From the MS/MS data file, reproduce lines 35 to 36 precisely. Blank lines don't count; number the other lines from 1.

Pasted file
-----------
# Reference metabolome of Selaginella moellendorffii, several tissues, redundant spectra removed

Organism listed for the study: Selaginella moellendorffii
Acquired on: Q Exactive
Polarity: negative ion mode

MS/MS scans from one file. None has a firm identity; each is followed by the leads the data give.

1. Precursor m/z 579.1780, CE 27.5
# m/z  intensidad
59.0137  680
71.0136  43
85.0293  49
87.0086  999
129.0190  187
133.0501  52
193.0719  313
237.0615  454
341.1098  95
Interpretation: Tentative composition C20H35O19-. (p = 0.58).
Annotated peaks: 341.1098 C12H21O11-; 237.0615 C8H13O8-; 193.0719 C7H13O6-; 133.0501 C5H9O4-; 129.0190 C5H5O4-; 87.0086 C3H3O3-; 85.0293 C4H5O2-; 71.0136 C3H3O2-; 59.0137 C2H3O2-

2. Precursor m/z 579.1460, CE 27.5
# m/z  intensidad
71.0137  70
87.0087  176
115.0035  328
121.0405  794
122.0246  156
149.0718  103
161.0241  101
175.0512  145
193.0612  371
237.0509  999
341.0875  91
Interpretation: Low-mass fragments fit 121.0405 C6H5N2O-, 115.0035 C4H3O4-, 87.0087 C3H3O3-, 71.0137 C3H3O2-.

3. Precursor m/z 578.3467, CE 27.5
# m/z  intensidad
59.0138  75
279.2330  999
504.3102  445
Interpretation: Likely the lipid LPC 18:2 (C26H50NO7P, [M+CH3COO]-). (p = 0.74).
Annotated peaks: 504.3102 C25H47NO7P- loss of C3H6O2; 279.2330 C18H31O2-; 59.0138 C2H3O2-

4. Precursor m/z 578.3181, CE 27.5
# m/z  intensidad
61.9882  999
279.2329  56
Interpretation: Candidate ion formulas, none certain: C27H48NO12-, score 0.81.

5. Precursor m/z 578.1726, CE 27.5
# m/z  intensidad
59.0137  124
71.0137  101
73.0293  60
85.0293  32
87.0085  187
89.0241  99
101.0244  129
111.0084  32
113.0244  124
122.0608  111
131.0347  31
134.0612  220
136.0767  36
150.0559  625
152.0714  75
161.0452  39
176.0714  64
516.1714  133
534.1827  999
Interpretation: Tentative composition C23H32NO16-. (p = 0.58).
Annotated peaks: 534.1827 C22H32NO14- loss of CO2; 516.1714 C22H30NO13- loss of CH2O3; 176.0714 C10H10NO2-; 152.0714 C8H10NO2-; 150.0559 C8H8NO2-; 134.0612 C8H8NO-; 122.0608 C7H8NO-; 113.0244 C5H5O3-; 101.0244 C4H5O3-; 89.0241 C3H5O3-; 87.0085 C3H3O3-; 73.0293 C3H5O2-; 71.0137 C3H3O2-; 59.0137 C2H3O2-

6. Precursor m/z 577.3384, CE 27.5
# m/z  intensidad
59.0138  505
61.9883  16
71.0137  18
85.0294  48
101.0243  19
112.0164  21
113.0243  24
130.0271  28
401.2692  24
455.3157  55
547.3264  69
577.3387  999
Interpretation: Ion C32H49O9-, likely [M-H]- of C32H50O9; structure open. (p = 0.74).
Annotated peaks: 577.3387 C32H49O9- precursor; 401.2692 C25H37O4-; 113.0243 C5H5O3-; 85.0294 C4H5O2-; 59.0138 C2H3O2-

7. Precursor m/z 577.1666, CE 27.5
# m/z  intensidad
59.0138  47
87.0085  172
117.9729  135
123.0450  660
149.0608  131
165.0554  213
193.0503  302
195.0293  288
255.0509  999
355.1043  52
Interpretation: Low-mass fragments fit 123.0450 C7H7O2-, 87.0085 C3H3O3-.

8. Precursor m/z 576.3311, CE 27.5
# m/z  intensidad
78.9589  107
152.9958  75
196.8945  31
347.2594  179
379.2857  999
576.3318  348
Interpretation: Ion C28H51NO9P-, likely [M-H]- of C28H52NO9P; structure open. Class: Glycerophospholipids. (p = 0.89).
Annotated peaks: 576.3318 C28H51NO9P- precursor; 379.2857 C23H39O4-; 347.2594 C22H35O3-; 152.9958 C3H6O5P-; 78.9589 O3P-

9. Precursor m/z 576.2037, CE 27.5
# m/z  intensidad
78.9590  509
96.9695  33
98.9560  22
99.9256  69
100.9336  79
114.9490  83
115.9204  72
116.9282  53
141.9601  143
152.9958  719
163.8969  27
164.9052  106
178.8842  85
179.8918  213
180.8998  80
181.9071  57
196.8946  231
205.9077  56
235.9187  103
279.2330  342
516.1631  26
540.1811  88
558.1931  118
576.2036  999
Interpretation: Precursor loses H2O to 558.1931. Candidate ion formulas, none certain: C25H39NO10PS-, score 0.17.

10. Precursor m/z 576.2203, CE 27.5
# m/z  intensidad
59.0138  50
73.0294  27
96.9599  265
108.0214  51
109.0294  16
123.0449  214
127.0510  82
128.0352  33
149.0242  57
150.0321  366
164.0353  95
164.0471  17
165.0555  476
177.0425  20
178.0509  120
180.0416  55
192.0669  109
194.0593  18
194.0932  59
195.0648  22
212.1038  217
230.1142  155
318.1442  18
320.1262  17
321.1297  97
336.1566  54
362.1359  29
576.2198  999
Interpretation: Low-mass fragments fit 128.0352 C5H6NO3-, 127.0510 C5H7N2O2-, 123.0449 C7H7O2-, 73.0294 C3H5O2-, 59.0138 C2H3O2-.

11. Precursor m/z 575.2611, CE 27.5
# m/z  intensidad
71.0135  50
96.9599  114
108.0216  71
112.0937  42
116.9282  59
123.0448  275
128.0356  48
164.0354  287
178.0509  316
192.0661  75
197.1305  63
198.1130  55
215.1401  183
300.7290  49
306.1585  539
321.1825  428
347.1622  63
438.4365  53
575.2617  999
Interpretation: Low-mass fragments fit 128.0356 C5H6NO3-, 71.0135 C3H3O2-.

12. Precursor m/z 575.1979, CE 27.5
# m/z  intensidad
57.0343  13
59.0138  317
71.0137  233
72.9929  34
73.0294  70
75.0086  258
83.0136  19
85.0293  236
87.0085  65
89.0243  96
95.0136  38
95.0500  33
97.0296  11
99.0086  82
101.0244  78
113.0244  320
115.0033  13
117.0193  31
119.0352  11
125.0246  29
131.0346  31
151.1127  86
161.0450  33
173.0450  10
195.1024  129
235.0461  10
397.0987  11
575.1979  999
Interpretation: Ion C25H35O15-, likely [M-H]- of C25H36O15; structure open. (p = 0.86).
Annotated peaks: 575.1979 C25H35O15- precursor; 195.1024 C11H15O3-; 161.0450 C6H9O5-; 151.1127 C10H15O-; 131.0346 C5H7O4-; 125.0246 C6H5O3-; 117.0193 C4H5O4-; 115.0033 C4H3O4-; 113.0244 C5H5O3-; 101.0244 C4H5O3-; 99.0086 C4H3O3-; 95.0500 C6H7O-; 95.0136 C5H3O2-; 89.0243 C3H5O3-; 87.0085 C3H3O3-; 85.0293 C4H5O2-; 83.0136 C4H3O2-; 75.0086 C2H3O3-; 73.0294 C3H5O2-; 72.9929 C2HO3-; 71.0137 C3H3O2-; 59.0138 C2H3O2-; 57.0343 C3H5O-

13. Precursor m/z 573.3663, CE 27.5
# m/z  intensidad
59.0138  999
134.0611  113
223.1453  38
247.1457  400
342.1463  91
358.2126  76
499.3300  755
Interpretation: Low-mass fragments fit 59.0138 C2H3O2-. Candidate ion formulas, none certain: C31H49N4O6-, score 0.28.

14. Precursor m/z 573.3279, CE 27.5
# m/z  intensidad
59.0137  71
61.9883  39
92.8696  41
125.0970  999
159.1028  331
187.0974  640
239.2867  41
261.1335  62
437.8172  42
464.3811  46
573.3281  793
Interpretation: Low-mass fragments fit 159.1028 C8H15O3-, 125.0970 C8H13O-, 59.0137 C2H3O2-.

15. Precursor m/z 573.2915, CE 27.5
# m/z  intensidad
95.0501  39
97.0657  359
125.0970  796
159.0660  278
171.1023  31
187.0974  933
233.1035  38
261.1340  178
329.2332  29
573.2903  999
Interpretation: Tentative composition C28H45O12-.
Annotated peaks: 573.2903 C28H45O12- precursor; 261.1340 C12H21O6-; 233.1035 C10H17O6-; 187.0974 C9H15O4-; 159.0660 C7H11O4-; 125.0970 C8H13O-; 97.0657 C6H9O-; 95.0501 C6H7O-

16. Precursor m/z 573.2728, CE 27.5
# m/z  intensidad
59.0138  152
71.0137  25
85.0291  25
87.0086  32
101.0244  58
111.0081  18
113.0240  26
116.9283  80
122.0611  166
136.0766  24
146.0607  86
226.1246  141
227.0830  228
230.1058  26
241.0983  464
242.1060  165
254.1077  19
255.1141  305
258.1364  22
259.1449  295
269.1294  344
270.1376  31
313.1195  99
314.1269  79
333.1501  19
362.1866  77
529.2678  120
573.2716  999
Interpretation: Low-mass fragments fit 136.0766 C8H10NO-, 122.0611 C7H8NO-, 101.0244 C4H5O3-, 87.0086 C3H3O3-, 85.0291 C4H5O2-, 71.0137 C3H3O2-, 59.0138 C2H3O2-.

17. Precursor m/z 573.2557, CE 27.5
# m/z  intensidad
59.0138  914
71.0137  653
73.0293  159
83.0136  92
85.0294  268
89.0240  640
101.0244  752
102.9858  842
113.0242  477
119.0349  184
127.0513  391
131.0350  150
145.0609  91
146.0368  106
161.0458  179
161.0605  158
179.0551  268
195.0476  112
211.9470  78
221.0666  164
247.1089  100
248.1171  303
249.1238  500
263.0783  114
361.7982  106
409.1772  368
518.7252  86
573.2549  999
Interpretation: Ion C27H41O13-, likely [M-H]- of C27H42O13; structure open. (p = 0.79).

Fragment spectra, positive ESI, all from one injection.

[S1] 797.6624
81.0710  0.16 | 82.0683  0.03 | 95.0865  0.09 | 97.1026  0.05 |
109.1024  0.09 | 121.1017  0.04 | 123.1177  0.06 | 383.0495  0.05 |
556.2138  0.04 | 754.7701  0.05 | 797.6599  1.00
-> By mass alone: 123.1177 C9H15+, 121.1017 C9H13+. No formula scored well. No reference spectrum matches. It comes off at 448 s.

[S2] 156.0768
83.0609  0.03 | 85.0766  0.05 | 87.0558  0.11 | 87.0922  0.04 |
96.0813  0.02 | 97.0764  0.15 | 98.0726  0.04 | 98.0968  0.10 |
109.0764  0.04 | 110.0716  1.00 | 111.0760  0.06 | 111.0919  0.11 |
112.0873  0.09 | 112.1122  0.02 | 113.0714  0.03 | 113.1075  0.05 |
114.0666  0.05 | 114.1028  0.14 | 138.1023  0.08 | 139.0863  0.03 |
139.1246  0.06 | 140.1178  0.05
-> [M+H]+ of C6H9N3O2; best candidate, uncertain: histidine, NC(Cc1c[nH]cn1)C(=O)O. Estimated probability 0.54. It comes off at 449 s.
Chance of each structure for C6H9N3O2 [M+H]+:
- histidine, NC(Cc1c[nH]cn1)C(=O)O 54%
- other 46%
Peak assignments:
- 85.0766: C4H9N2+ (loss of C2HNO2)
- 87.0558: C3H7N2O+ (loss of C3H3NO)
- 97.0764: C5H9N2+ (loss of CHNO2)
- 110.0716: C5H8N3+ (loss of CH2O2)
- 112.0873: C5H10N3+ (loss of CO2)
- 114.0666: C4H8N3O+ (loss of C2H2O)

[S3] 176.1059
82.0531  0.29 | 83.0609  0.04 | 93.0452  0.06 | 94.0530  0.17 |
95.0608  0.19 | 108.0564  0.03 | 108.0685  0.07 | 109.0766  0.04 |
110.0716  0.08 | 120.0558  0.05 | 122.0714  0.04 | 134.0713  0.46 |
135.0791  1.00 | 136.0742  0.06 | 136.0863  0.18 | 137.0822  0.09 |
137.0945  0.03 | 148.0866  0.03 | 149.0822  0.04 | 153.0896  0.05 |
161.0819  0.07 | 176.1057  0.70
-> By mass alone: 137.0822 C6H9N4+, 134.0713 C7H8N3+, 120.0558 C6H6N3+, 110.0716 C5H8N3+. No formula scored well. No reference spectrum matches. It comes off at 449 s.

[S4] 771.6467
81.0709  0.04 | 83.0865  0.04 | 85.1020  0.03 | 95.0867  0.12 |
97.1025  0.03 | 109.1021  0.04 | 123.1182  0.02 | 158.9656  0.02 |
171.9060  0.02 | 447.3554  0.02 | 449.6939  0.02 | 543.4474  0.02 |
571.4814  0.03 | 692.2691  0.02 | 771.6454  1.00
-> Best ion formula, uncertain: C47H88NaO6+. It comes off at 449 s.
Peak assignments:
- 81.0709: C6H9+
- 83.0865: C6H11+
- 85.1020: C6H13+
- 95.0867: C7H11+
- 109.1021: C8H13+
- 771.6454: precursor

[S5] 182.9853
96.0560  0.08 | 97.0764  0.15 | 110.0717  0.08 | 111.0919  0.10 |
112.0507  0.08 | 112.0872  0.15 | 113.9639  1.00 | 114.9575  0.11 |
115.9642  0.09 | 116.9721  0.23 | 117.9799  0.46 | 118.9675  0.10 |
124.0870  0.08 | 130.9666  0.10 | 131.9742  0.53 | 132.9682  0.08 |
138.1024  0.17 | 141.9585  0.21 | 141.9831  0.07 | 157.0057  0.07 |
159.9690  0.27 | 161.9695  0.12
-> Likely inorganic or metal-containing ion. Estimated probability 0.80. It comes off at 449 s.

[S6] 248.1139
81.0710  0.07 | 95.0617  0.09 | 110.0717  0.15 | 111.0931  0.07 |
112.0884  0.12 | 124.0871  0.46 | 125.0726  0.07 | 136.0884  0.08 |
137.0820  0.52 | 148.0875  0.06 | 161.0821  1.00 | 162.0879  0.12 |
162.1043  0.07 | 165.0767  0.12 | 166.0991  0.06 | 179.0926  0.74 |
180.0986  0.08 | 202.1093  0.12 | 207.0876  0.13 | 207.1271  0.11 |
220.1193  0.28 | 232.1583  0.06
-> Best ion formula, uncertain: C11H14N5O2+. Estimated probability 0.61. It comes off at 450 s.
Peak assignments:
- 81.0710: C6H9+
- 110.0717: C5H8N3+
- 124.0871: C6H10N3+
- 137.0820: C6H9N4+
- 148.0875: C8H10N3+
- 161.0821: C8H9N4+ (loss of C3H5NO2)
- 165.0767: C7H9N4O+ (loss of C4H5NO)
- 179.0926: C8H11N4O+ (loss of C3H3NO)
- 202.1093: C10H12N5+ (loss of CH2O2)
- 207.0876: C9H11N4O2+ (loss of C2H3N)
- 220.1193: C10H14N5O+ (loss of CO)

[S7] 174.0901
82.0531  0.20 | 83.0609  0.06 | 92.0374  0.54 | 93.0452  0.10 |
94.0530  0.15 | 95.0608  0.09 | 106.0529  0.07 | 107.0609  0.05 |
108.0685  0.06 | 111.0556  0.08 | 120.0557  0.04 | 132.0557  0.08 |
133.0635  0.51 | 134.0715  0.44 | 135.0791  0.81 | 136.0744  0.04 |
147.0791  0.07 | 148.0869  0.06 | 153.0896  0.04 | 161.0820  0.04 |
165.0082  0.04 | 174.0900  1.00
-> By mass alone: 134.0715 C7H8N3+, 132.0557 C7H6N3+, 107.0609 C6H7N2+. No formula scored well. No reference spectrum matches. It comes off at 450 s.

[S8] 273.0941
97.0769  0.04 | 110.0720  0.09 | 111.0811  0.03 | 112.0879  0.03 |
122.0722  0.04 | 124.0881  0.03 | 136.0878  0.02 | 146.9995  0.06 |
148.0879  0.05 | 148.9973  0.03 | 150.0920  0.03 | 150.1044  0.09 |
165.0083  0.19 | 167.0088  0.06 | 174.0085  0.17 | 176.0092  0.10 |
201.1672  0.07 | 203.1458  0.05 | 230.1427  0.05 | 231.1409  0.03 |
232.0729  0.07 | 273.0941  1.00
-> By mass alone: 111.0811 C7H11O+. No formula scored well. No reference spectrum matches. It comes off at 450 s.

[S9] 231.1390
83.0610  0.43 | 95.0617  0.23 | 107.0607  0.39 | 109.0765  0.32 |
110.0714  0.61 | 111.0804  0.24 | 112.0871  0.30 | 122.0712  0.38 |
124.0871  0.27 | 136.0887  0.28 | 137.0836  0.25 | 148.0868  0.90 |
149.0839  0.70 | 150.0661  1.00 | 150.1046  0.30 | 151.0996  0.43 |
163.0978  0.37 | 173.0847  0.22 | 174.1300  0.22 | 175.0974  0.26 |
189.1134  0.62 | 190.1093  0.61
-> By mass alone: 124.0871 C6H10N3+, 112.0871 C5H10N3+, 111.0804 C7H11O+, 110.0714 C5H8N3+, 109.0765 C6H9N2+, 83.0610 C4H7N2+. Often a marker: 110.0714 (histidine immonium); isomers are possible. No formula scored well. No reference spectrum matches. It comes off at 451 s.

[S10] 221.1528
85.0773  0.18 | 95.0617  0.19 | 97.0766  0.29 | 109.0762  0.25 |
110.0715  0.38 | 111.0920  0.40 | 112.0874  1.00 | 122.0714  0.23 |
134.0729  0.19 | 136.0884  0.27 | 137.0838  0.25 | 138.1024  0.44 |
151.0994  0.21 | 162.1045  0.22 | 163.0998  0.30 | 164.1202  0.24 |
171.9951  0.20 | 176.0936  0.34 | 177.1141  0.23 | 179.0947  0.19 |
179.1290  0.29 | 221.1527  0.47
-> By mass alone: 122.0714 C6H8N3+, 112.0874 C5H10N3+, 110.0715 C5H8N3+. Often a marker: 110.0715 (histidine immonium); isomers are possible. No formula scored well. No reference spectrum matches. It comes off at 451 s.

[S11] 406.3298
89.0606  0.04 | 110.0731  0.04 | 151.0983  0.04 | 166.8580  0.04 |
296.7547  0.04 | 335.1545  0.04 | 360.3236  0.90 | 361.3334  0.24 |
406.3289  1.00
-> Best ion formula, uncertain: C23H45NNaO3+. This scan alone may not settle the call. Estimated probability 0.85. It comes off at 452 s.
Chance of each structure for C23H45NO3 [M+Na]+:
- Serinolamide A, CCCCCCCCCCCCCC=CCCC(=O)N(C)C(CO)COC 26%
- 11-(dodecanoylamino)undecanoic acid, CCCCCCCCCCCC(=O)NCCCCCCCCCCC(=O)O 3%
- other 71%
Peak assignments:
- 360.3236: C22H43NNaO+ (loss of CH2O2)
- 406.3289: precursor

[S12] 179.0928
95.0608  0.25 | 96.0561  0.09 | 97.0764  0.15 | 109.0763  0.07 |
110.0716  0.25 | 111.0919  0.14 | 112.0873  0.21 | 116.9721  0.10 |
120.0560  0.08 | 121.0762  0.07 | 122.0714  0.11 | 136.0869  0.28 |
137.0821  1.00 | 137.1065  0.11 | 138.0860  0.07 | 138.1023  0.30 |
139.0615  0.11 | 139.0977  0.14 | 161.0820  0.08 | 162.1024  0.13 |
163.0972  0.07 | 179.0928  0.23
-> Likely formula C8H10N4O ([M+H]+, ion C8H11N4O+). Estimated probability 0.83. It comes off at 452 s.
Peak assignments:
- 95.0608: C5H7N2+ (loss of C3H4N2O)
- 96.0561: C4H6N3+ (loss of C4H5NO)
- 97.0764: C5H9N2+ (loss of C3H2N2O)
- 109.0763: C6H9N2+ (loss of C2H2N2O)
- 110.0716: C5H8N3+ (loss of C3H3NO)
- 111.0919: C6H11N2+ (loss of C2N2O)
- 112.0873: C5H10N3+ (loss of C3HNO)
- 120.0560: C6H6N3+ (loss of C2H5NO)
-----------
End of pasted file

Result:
59.0138  75
279.2330  999